Holick said he thinks the finding would be the same for men and other groups.

People can get their vitamin D from diet, sun exposure and supplements. Fatty fish and fortified dairy products are two dietary sources of vitamin D.

Holick said he recommends that children take 1,000 IU of vitamin D a day and adults, 2,000 IU.

More information

For more information on skin cancer, visit the U.S. National Library of Medicine.

SOURCES: Jean Tang, M.D., Ph.D., assistant professor of dermatology, Stanford University School of Medicine, Palo Alto, Calif.; Michael F. Holick, M.D., Ph.D., professor of medicine, physiology and biophysics, Boston University School of Medicine, Boston; June 27, 2011, Journal of Clinical Oncology, online


'/>"/>
Copyright©2010 ScoutNews,LLC.
All rights reserved  

Related medicine news :

1. New Guidelines Put Focus on Vitamin D Deficiency
2. Experts recommend screening for vitamin D deficiency in at-risk populations
3. California scientists discover how vitamins and minerals may prevent age-related diseases
4. Weight Loss in Heavy, Obese Women Boosts Vitamin D Levels
5. Low vitamin D levels seen as multiple sclerosis risk for African-Americans, UCSF study finds
6. Losing more than 15 percent of body weight significantly boosts vitamin D levels in overweight women
7. MS in Blacks Linked to Low Vitamin D
8. Vitamins may hitch a protected ride on corn starch
9. Vitamin D May Prevent Serious Respiratory Disease in Newborns
10. Vitamin D deficiency in pneumonia patients associated with increased mortality
11. Obese Teens Lack Vitamin D, Study Finds
Post Your Comments:
*Name:
*Comment:
*Email:
Related Image:
Vitamin D, Calcium Combo May Halve Melanoma Risk in Some Women 
(Date:5/22/2017)... San Antonio, TX (PRWEB) , ... May 22, 2017 , ... ... It starts with a body squatted, stretched, jumped, toned and shaped through fitness programs. ... And it is, of course, finished off with an irresistible, radiant smile. CDA ...
(Date:5/21/2017)... ID (PRWEB) , ... May 20, 2017 , ... ... financial integration systems between ABC Financial Services and financial systems. , ... link or exported files that are electronically processed through GetLinked into their club’s ...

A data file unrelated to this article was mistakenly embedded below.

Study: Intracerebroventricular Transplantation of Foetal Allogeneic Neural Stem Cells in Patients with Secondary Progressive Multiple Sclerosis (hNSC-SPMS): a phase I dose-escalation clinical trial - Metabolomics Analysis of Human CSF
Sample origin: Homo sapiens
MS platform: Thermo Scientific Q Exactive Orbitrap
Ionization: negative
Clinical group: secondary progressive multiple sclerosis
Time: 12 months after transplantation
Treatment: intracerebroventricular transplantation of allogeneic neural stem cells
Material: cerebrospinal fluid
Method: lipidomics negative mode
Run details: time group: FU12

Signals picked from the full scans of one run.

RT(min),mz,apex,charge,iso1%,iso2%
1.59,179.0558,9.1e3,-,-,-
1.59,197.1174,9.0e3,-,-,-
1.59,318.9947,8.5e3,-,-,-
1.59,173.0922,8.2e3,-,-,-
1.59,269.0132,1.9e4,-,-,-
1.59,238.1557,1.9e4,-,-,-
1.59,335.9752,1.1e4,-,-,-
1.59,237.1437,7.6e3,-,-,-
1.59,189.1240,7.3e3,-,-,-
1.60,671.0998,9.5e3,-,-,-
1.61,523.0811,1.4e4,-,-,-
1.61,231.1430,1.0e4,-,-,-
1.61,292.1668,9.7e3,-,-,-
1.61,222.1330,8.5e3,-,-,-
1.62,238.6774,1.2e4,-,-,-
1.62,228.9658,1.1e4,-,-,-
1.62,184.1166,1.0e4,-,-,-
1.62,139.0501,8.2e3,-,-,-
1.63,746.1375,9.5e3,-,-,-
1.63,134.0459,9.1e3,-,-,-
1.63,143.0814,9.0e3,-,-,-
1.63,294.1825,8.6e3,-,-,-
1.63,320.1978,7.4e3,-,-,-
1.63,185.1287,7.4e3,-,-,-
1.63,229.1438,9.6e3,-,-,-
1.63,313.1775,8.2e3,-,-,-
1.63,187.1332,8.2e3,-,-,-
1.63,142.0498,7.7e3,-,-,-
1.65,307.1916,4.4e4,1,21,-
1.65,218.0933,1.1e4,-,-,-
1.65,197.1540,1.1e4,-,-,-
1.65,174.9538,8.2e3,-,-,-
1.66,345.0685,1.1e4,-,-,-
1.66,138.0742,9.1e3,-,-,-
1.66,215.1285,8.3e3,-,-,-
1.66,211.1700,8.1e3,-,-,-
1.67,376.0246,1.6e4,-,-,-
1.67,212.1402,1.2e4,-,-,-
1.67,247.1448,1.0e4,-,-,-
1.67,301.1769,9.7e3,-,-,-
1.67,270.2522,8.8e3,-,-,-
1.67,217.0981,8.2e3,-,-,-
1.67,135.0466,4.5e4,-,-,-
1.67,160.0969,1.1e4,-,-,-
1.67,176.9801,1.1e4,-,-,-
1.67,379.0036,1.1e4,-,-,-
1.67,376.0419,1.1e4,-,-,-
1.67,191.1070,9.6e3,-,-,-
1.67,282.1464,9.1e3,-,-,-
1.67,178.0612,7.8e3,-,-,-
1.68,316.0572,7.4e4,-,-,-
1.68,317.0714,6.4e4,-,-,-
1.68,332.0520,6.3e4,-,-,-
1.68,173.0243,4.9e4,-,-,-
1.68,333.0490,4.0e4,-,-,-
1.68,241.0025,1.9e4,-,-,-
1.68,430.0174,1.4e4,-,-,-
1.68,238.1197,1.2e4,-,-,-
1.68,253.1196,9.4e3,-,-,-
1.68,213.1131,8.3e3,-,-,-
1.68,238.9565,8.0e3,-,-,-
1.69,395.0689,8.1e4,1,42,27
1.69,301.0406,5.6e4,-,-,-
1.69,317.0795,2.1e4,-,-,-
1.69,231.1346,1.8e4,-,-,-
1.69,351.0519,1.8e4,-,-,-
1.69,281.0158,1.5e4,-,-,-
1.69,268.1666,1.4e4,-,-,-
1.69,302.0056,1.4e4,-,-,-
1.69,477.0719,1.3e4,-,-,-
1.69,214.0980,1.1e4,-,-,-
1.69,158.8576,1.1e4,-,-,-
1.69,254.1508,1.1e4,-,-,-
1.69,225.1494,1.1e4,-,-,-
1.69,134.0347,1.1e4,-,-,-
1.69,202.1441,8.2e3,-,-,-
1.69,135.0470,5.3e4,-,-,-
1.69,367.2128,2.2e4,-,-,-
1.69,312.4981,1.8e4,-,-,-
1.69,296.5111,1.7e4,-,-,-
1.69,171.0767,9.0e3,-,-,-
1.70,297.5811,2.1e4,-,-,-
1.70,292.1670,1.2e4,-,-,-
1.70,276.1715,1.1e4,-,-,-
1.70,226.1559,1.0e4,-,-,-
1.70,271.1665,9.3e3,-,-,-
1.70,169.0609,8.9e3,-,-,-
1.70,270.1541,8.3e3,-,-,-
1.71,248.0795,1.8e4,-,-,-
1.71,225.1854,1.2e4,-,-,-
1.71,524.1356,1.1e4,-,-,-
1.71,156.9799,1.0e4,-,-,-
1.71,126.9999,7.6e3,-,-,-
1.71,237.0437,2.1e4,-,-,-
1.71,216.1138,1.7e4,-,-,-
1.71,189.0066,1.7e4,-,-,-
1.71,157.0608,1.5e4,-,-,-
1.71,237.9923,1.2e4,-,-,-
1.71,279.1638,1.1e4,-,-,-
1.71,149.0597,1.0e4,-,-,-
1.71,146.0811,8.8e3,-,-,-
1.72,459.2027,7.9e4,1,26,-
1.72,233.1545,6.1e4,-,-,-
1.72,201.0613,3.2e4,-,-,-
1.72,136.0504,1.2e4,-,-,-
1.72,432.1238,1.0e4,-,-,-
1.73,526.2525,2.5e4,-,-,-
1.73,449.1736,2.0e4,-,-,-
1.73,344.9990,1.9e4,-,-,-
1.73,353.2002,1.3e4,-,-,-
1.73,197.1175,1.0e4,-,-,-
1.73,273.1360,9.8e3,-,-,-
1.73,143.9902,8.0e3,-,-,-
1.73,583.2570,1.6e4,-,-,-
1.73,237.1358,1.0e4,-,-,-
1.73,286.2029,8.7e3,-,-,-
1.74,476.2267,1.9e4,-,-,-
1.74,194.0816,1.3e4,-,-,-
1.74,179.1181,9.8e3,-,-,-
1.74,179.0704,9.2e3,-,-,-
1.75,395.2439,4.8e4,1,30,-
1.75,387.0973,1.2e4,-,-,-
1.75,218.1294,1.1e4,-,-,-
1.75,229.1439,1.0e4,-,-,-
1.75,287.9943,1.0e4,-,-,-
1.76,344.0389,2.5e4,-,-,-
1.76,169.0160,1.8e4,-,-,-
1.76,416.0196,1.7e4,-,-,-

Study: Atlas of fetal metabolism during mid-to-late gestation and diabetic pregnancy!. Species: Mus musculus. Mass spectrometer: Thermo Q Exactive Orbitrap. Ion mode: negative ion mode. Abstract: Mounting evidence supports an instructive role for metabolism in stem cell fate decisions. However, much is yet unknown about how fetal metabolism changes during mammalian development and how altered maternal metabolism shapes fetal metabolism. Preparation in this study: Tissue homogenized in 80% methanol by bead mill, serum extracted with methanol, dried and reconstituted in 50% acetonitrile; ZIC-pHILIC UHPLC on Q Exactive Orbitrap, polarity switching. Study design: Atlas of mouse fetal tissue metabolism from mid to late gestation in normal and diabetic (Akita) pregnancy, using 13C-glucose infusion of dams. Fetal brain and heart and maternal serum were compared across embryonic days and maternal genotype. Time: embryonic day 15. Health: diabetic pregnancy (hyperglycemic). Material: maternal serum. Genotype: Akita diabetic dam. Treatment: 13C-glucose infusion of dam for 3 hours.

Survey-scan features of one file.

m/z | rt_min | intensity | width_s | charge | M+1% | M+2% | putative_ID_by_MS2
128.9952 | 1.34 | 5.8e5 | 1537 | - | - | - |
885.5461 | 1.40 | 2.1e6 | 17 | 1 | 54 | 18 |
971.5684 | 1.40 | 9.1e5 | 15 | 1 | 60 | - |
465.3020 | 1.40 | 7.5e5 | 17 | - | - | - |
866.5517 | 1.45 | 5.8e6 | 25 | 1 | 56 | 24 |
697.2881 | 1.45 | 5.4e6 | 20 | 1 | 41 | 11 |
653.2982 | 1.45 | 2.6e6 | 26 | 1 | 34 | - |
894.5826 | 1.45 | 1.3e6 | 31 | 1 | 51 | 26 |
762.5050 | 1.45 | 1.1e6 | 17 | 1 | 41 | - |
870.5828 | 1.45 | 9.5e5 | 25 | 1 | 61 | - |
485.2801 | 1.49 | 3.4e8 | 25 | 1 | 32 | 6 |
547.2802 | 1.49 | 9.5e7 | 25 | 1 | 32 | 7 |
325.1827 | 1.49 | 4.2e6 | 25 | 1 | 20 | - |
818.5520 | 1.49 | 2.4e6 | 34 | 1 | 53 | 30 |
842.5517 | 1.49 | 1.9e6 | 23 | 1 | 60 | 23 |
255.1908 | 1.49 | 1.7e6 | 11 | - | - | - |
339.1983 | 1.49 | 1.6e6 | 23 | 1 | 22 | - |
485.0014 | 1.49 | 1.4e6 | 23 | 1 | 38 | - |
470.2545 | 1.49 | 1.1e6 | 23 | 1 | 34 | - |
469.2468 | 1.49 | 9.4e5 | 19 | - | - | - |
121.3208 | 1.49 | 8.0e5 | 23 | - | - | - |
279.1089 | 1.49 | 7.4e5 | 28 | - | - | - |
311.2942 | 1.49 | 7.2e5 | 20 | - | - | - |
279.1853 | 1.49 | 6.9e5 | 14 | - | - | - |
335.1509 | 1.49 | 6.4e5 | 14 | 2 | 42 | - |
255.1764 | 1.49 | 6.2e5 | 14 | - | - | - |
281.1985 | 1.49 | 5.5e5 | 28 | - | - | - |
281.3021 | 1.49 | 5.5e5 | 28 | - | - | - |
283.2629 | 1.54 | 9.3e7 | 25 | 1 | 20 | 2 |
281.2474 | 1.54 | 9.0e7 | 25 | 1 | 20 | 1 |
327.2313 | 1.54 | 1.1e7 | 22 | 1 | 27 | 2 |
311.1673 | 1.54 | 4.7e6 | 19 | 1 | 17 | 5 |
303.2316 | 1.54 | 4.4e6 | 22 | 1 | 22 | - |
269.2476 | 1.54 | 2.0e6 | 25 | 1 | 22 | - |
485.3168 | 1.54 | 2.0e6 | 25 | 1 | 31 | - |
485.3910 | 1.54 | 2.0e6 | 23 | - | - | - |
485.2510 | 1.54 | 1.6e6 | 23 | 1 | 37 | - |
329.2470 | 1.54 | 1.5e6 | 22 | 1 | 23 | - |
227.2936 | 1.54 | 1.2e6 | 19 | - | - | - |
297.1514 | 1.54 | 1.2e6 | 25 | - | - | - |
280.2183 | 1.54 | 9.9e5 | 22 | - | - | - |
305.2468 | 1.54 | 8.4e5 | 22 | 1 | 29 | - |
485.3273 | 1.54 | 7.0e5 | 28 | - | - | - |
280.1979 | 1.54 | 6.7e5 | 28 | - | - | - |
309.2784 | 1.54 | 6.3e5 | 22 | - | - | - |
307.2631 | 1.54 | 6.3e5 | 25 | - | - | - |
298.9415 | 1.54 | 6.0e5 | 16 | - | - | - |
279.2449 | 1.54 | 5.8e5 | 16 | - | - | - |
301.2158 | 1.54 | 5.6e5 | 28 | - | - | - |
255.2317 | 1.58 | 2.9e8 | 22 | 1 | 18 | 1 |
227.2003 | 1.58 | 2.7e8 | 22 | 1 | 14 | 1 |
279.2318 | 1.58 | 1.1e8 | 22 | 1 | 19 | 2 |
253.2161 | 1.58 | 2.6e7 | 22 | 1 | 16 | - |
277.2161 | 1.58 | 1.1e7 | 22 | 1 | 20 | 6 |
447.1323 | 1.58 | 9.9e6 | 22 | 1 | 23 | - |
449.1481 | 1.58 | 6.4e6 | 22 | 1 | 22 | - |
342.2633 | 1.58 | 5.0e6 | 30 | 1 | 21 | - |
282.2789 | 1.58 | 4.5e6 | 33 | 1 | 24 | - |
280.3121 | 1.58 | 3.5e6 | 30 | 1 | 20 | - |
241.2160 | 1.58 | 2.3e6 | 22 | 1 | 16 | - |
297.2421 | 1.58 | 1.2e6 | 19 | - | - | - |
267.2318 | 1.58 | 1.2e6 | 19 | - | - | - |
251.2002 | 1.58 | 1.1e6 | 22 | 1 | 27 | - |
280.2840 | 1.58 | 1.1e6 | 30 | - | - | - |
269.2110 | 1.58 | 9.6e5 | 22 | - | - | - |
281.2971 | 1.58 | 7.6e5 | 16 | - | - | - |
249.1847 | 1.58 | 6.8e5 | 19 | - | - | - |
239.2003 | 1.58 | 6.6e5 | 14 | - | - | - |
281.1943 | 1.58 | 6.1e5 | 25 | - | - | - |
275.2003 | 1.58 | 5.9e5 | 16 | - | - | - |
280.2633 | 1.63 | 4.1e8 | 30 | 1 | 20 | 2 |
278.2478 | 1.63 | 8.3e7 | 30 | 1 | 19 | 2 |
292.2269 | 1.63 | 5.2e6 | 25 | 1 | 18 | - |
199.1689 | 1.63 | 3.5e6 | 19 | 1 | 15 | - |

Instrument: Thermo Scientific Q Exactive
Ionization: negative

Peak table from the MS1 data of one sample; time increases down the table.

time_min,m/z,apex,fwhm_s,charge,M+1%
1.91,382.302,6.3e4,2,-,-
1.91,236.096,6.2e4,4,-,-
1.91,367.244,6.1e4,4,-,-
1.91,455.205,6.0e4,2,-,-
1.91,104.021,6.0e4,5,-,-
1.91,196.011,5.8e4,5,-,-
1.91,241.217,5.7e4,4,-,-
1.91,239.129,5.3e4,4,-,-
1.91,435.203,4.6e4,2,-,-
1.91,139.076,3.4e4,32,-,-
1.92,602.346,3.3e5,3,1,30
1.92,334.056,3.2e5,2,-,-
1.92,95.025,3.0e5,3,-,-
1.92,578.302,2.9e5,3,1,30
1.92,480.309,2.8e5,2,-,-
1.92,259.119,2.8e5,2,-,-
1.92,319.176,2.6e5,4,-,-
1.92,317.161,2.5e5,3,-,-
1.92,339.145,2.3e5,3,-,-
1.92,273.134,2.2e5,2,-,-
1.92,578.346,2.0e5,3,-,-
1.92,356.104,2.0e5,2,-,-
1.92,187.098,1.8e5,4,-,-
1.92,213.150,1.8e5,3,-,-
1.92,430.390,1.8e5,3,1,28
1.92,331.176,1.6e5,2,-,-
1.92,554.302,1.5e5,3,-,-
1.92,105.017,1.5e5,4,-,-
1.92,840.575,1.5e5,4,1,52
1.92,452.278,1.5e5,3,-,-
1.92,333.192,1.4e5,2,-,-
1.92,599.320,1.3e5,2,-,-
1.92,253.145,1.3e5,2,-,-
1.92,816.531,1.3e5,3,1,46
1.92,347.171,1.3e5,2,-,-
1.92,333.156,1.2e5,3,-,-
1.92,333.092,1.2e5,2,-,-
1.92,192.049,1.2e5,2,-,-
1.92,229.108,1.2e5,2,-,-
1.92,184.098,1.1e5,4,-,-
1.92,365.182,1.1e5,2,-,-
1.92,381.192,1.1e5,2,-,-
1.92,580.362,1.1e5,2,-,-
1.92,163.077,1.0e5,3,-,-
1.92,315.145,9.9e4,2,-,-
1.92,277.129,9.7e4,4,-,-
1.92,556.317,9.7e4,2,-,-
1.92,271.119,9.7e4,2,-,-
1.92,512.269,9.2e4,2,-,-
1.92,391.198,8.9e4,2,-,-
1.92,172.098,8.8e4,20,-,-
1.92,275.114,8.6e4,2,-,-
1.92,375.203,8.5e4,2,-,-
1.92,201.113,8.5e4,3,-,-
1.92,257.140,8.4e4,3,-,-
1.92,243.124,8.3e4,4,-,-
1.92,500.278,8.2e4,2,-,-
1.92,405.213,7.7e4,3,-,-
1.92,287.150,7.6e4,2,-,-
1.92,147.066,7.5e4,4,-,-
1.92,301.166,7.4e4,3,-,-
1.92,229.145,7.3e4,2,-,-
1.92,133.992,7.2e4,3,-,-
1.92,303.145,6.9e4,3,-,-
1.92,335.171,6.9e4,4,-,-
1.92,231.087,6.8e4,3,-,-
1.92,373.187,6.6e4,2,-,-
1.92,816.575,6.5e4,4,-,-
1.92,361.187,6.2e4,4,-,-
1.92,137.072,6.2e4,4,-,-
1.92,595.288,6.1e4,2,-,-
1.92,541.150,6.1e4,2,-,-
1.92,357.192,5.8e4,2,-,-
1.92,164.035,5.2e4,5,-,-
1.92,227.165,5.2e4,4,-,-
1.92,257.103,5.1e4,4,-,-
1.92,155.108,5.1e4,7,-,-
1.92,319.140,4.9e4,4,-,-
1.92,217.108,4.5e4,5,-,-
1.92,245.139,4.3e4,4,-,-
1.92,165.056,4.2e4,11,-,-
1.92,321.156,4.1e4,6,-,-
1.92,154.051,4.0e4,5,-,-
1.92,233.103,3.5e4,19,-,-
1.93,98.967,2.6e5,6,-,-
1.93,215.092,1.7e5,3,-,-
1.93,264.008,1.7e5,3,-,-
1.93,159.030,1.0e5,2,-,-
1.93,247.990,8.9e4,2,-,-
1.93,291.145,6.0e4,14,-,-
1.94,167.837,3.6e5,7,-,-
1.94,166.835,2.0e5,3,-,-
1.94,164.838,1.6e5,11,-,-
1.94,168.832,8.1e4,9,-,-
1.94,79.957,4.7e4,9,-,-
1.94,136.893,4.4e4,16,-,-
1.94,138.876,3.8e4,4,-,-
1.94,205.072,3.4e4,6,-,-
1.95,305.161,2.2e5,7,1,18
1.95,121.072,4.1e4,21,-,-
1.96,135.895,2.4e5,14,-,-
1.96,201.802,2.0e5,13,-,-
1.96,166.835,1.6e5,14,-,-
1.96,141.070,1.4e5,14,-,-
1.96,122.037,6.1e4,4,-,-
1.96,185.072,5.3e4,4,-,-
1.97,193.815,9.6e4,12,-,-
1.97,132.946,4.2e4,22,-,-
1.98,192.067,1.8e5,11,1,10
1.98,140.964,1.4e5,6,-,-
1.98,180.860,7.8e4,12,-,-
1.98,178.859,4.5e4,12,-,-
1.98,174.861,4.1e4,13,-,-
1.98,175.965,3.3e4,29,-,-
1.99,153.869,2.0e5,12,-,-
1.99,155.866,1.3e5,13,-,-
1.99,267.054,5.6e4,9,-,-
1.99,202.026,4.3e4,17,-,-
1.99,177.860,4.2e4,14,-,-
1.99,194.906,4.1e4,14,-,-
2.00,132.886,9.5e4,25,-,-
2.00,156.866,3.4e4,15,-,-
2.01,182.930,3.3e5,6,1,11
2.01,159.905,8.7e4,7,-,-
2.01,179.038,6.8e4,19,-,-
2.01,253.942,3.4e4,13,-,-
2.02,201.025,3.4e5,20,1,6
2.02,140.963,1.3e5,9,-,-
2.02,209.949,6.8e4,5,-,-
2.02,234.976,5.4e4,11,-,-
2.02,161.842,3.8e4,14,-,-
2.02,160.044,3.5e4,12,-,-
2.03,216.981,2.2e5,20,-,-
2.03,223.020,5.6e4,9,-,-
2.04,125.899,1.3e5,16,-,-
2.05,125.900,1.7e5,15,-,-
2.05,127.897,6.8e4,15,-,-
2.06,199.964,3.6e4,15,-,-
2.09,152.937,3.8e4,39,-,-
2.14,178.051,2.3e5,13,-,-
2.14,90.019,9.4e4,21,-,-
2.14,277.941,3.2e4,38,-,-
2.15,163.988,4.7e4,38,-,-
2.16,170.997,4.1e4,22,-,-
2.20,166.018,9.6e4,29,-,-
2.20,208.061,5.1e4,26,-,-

(Date:5/21/2017)... ... ... For more than 20 years United Cutlery has been distinguished by unique and ... to fantasy. United Cutlery has always been “Stronger. Sharper” than the competition and it ... a range of weapons and tools built for battle, the M48 line by United ...
(Date:5/19/2017)... ... May 19, 2017 , ... ... an upcoming episode of Innovations with Ed Begley, Jr., airing fourth quarter 2017 ... distributor of a clean, organic dietary supplement made from naturally occurring ingredients. Innovations ...
(Date:5/19/2017)... , ... May 19, 2017 , ... ... 2017 class of Beckman Young Investigators: , Victor Acosta, Ph.D. - University of ... University, Dan Fu, Ph.D. - University of Washington, Erik Grumstrup, Ph.D. - Montana ...
Breaking Medicine News(10 mins):
(Date:5/4/2017)... May 4, 2017  A new tight-tolerance microextrusion ... other highly-engineered materials, is being launched by Natvar, ... been developed in recent years to service a ... surgical applications. More expensive materials such as glass ... tubing due to their ability to consistently hold ...
(Date:5/3/2017)... , May 3, 2017  Kalorama Information notes ... nine percent next year and this is projected ... hematopoietic stem cell (HSCT) or bone marrow transplants ... technologies are well-suited for this task. This according ... publisher Kalorama Information. The various PCR-based methodologies, Sanger ...
(Date:5/2/2017)... and LONDON , May ... market intelligence, MarketResearch.com is pleased to announce a business ... that allows for the marketing and distribution of ... through the MarketResearch.com website. The new relationship ... complete product descriptions and tables of contents from research ...
Breaking Medicine Technology: